How did a potential talent drain on the defensive line turn into a potential strength for 2018?
Defensive line coach Mike Elston and the Irish coaching staff started extending a handful of new scholarship offers to defensive linemen during and after the early signing period (Dec. 20-22), just in case.
“I had an emergency on deck, with (Jerry) Tillery possibly leaving, (Jonathan) Bonner hanging it up,” Elston said. “There was even conversations with Jay Hayes at times. The D-tackle position for me was scary, but we were able to recruit those guys back.”
Bonner and Hayes were contemplating turning down their fifth-year options. Tillery, a true junior nose guard last season, was considering early entry into the NFL Draft but will defer his NFL dream until after the 2018 season.
“I think there was a consistent message in his ear from everybody that was here at Notre Dame,” Elston said of what brought Tillery back. “Jerry and I have built a great relationship. He knows he can trust me. He knows I have his best interest in mind.
“And if he truly was a first-round draft pick at this point or a second-round draft pick and he was going to have secured money, hell then I would have helped him pack his bags. But at the end of the day he's got three or four things to work on.”
Elston and Kelly met with Tillery, ND's leader in sacks (4.5) and top tackler among defensive linemen in 2017 (56), to lay out the areas of improvement needed that could turn him into a potential first-rounder. And he'll be doing it at the defensive tackle position in 2018, flip-flopping roles with Bonner.
“Coach Kelly did some great research with the NFL executives and GMs, and gave Jerry just some solid, concrete numbers, and he listened,” Elston said. “His parents were on board and his parents knew what was best for him.
“Sometimes when they have someone else in their ear that says something different than what we're saying, then that becomes the issue. But everybody was on the same page, and it worked out well.”
What will the post-Harry Hiestand Era at Notre Dame look like?
Recently promoted offensive line coach Jeff Quinn will carry over at least one foundational philosophy from predecessor Harry Hiestand — the best five linemen, regardless of position, will start, and Quinn will then fit and develop them to specific positions.
Kelly said there's plenty of other areas of continuity and commonality between Hiestand, the Chicago Bears' new O-Line coach, and Quinn, who had been an analyst and assistant strength coach the past three years at ND.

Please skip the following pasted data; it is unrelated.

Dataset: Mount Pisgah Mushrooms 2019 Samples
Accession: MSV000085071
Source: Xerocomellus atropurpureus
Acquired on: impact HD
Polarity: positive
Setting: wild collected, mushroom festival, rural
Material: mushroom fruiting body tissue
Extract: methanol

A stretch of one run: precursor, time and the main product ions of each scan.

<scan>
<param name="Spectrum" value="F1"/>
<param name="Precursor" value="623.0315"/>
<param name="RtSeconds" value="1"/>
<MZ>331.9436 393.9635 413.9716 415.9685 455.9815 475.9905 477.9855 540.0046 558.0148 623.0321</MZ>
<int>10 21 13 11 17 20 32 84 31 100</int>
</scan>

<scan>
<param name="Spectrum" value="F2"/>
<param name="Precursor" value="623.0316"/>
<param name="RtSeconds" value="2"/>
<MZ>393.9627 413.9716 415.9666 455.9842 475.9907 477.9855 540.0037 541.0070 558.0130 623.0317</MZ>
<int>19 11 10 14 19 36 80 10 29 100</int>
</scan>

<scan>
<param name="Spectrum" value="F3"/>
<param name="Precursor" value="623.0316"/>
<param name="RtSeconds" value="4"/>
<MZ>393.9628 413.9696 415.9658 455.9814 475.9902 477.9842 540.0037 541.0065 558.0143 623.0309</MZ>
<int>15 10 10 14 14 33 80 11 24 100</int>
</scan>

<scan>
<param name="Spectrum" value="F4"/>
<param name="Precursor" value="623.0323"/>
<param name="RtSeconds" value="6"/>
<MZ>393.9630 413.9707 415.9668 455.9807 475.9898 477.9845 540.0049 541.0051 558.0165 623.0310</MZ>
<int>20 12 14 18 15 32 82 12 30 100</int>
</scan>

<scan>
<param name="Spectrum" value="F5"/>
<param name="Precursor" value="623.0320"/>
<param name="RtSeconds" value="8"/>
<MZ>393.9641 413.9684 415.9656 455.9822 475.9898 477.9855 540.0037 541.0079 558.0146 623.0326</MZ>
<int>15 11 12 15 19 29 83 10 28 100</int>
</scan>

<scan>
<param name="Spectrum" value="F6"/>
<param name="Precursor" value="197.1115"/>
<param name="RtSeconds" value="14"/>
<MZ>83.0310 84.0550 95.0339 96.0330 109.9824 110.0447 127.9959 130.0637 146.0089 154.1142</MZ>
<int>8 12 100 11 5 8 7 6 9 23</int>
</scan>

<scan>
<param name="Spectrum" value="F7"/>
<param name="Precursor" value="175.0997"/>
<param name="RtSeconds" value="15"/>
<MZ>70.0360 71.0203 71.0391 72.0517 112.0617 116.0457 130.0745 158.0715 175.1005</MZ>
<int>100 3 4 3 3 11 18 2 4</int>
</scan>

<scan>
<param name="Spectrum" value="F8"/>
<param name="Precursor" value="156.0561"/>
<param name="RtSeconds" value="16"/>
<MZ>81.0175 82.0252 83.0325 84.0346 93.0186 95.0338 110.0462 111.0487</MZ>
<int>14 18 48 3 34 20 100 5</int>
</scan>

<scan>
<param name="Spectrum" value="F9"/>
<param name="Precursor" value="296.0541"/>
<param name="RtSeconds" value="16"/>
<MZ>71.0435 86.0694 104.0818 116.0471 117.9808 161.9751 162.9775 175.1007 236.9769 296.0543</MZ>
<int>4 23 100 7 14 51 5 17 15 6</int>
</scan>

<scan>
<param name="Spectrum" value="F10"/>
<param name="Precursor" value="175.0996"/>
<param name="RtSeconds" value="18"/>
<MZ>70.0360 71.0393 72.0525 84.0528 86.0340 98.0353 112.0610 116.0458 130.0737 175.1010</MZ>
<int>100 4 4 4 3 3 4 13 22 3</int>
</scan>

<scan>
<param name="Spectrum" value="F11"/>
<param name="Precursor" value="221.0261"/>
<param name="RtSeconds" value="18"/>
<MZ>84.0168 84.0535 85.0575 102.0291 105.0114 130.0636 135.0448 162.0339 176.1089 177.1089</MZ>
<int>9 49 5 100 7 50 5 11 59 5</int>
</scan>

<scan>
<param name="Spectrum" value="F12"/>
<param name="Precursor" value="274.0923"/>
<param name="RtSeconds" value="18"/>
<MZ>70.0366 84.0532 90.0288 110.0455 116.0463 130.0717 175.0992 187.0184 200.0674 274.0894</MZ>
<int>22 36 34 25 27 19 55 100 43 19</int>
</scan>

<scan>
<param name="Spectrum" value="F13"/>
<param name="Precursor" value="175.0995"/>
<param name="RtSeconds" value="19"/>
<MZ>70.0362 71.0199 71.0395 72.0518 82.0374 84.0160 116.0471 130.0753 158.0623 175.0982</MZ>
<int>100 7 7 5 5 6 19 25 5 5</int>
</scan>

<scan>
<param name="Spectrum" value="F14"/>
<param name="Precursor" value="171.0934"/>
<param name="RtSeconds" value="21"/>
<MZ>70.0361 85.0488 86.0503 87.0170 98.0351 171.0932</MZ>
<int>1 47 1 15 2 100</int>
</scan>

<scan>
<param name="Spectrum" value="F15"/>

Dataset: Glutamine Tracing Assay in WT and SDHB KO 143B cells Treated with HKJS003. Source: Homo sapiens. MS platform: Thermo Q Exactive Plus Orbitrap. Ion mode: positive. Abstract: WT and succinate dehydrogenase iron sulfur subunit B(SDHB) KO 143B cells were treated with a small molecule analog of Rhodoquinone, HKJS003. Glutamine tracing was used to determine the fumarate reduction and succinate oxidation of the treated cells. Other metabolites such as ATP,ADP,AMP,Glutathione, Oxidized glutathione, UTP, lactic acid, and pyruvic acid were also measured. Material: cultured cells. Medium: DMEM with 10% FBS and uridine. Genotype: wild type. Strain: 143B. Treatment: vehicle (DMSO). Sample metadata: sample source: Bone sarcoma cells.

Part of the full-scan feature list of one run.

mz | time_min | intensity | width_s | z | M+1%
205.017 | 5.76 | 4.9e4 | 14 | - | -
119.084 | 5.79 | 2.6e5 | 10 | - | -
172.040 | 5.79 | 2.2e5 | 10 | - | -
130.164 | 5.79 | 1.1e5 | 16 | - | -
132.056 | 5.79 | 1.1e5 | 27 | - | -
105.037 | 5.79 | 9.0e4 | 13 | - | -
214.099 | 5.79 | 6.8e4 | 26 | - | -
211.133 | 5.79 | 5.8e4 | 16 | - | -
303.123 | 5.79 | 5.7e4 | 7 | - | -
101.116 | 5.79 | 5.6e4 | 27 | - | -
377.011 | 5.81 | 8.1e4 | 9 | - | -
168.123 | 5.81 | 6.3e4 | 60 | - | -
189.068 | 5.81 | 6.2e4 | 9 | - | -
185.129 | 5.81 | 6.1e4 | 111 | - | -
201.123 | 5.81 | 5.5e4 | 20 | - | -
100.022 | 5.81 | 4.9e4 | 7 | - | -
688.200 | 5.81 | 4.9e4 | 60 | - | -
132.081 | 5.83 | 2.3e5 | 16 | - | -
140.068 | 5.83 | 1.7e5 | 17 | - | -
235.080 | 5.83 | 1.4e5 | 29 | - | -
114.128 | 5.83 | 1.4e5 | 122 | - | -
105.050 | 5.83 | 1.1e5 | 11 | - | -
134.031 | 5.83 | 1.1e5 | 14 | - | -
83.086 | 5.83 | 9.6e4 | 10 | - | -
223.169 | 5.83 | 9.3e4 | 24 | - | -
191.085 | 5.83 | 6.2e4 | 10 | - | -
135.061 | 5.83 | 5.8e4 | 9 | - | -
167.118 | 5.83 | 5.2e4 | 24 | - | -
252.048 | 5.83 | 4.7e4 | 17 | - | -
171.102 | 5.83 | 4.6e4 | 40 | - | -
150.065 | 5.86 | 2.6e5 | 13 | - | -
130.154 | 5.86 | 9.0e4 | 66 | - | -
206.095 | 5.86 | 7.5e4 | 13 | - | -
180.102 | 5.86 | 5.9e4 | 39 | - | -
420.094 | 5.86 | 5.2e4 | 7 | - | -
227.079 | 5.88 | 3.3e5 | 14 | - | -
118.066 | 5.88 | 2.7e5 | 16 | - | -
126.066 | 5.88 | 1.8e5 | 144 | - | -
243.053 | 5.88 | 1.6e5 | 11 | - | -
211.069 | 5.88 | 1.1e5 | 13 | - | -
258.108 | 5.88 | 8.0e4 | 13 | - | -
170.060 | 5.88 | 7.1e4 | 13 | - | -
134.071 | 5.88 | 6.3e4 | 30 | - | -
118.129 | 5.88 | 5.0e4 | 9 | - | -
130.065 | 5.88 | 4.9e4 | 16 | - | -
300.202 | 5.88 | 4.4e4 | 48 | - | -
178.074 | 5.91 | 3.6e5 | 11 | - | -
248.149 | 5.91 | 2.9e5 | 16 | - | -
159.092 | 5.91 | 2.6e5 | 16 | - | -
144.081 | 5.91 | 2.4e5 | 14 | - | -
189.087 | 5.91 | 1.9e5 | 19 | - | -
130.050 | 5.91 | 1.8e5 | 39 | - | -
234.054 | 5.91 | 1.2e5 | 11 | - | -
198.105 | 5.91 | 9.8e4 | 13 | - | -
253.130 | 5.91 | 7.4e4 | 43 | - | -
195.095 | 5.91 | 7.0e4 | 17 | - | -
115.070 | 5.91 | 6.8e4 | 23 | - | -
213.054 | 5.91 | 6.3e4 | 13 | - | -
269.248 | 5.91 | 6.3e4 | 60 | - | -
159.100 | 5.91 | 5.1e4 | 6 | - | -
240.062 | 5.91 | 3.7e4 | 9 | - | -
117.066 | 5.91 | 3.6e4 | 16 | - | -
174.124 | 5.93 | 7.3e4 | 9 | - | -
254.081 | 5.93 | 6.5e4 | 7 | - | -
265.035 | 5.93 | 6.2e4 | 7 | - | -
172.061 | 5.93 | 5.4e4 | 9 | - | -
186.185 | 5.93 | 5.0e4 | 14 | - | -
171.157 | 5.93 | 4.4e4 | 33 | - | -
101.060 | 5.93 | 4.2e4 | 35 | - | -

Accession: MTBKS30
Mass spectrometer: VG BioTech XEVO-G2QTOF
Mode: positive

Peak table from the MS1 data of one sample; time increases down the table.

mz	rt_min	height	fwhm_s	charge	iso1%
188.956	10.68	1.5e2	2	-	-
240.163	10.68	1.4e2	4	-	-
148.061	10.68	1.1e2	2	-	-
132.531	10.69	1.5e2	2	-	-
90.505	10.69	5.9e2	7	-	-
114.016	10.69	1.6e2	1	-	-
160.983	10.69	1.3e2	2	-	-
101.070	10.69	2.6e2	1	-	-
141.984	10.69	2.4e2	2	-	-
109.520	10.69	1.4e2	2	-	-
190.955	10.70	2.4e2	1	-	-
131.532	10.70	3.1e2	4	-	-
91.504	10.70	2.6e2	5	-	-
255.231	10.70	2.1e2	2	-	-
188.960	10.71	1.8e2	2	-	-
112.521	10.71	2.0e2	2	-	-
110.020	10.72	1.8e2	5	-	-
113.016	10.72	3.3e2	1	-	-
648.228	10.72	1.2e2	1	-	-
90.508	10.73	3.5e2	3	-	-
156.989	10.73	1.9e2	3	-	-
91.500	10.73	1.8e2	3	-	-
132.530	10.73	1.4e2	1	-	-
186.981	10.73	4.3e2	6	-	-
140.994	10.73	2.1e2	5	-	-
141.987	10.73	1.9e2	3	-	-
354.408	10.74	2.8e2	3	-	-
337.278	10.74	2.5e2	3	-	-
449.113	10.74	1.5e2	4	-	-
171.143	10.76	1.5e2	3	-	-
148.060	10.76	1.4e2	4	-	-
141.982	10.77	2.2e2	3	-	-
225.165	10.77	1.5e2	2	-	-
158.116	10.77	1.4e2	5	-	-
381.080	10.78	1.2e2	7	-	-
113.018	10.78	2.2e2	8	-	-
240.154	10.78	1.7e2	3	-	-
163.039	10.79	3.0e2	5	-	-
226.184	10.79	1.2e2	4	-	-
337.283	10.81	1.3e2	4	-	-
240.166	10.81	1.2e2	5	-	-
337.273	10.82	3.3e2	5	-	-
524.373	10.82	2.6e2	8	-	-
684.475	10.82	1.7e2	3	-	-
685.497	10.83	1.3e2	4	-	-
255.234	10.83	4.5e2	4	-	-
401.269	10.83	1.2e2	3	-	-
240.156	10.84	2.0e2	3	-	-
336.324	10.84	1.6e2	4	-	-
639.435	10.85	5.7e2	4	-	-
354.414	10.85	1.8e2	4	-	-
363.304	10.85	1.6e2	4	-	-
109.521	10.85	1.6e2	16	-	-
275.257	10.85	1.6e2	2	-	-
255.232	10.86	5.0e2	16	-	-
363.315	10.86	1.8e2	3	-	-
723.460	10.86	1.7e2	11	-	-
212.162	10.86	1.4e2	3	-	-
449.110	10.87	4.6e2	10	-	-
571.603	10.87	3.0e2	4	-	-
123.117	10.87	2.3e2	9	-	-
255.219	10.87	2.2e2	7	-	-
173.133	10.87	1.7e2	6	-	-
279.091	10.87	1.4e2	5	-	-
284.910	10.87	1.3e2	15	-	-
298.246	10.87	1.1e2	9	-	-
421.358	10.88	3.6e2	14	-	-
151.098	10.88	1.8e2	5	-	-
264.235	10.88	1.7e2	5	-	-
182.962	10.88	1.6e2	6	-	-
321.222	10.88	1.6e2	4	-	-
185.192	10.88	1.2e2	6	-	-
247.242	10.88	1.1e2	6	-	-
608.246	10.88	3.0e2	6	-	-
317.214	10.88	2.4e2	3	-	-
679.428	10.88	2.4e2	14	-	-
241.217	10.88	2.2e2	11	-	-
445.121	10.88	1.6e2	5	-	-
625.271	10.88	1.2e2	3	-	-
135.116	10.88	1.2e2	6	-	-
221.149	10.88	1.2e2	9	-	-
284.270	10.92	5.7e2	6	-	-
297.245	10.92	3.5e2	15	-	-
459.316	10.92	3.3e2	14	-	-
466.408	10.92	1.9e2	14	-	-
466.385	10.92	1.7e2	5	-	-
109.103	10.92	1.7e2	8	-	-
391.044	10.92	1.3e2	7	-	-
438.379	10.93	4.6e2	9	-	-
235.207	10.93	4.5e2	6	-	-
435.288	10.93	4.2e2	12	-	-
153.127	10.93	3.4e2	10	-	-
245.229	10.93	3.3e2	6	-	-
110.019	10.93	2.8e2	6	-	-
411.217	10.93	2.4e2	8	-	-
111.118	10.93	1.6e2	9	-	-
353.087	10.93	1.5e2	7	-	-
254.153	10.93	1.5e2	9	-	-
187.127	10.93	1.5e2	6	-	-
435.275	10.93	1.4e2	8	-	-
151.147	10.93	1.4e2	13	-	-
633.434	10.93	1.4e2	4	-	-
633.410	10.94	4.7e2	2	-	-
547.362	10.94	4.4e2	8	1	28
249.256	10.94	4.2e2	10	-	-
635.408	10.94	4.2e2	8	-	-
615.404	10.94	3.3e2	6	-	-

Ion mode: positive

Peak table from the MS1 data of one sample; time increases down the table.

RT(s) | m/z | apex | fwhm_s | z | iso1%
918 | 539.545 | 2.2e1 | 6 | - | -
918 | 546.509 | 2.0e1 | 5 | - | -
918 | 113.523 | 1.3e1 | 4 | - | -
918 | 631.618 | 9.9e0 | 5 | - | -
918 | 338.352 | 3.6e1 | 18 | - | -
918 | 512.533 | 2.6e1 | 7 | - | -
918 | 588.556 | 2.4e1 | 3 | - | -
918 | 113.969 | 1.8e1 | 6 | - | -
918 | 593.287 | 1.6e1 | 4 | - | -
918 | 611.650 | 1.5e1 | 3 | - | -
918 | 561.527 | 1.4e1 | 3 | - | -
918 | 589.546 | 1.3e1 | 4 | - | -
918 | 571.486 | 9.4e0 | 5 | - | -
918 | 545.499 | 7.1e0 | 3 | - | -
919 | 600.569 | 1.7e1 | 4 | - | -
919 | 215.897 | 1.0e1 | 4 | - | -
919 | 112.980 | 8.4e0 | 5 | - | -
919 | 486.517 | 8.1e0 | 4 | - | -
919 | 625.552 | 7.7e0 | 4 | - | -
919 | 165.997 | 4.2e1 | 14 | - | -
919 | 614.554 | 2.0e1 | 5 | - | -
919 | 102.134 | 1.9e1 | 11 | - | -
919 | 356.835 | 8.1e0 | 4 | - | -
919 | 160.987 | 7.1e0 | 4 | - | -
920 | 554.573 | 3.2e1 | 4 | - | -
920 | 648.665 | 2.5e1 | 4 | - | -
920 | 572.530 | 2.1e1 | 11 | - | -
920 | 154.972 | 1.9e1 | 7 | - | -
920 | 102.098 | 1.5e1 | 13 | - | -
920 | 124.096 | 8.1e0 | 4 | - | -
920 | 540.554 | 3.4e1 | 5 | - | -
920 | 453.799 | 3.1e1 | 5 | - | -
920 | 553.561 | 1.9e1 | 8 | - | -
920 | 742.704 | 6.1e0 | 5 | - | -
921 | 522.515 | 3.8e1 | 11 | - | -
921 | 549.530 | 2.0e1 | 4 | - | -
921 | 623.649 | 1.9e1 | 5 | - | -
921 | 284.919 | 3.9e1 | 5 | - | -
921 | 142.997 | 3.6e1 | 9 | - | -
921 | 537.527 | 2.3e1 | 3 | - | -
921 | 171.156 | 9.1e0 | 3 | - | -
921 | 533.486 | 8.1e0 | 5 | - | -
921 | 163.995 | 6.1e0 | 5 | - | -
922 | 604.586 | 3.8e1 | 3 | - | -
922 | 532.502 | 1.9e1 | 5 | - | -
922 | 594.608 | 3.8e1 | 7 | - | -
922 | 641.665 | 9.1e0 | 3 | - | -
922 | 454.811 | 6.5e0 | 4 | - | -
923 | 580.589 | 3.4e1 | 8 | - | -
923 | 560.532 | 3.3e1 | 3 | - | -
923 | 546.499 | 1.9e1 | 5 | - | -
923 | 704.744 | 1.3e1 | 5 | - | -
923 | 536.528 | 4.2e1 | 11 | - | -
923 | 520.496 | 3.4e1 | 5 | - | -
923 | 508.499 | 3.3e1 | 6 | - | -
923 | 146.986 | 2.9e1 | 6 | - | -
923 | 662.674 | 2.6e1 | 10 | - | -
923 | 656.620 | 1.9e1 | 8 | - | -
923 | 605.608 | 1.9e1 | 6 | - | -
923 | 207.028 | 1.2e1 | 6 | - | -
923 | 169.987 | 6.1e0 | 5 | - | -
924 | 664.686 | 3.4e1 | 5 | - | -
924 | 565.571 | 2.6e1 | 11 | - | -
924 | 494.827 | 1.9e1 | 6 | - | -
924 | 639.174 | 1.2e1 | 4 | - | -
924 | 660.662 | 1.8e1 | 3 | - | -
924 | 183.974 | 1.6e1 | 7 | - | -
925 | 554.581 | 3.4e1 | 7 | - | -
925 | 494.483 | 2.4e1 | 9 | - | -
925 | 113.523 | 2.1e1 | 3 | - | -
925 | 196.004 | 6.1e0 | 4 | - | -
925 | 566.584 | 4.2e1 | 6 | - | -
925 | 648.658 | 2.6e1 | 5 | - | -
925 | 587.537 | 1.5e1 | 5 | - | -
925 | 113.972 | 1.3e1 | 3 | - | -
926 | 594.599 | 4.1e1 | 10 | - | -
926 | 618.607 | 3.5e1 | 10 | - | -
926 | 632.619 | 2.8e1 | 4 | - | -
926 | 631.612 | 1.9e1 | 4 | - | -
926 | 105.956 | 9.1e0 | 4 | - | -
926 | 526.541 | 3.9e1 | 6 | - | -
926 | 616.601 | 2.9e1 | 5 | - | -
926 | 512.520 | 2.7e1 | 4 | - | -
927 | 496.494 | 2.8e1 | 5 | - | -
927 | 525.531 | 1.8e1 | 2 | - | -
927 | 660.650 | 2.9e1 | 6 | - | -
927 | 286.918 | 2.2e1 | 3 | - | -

“But Harry has his own style,” Kelly said, “and I don't want Jeff to be anybody but Jeff. Look, I had plenty of opportunities to hire Jeff Quinn for other roles on this staff over the time that he was here. It wasn't the right fit.
“I was looking for the right time and the right fit to hire him. It didn't diminish who he was as a coach in my eyes. But when you're putting together nine and 10 staff members, it has to be the right fit.
“When Harry decided to move on to the NFL, this opened up an opportunity for (Quinn). It was not a preordained position. He had to go win this job in the interview process.”
Quinn and Kelly go all the way back to Division II Grand Valley State in 1989, the year Kelly was promoted from grad assistant to defensive coordinator. Two years later, when Kelly became the Lakers' head coach, Quinn became a key figure in Kelly's evolution as an offensive coach.
Quinn, in fact, was Kelly's co-pilot offensively for Grand Valley's Division II national titles in 2002 and 2003. The two worked together there until Kelly left for Central Michigan in 2004. Quinn was the associate head coach and offensive coordinator under Kelly for the Chippewas, then offensive coordinator and offensive line coach for Cincinnati under Kelly from 2007-09.
“We opened this up nationally, and we had some outstanding candidates apply for this job and so he had to go through a process,” Kelly said of Quinn. “Even though I knew what he was capable of, he had to be able to sell himself and what he could do here at Notre Dame. But I think he's going to be his own man.
“You'll see an offensive line that fits around what Chip (Long) wants to do offensively. So you better be able to run the football. You better be able to pass protect, pin and pull, get out on the perimeter. And I think other things that he can bring to the table will be exciting for us.”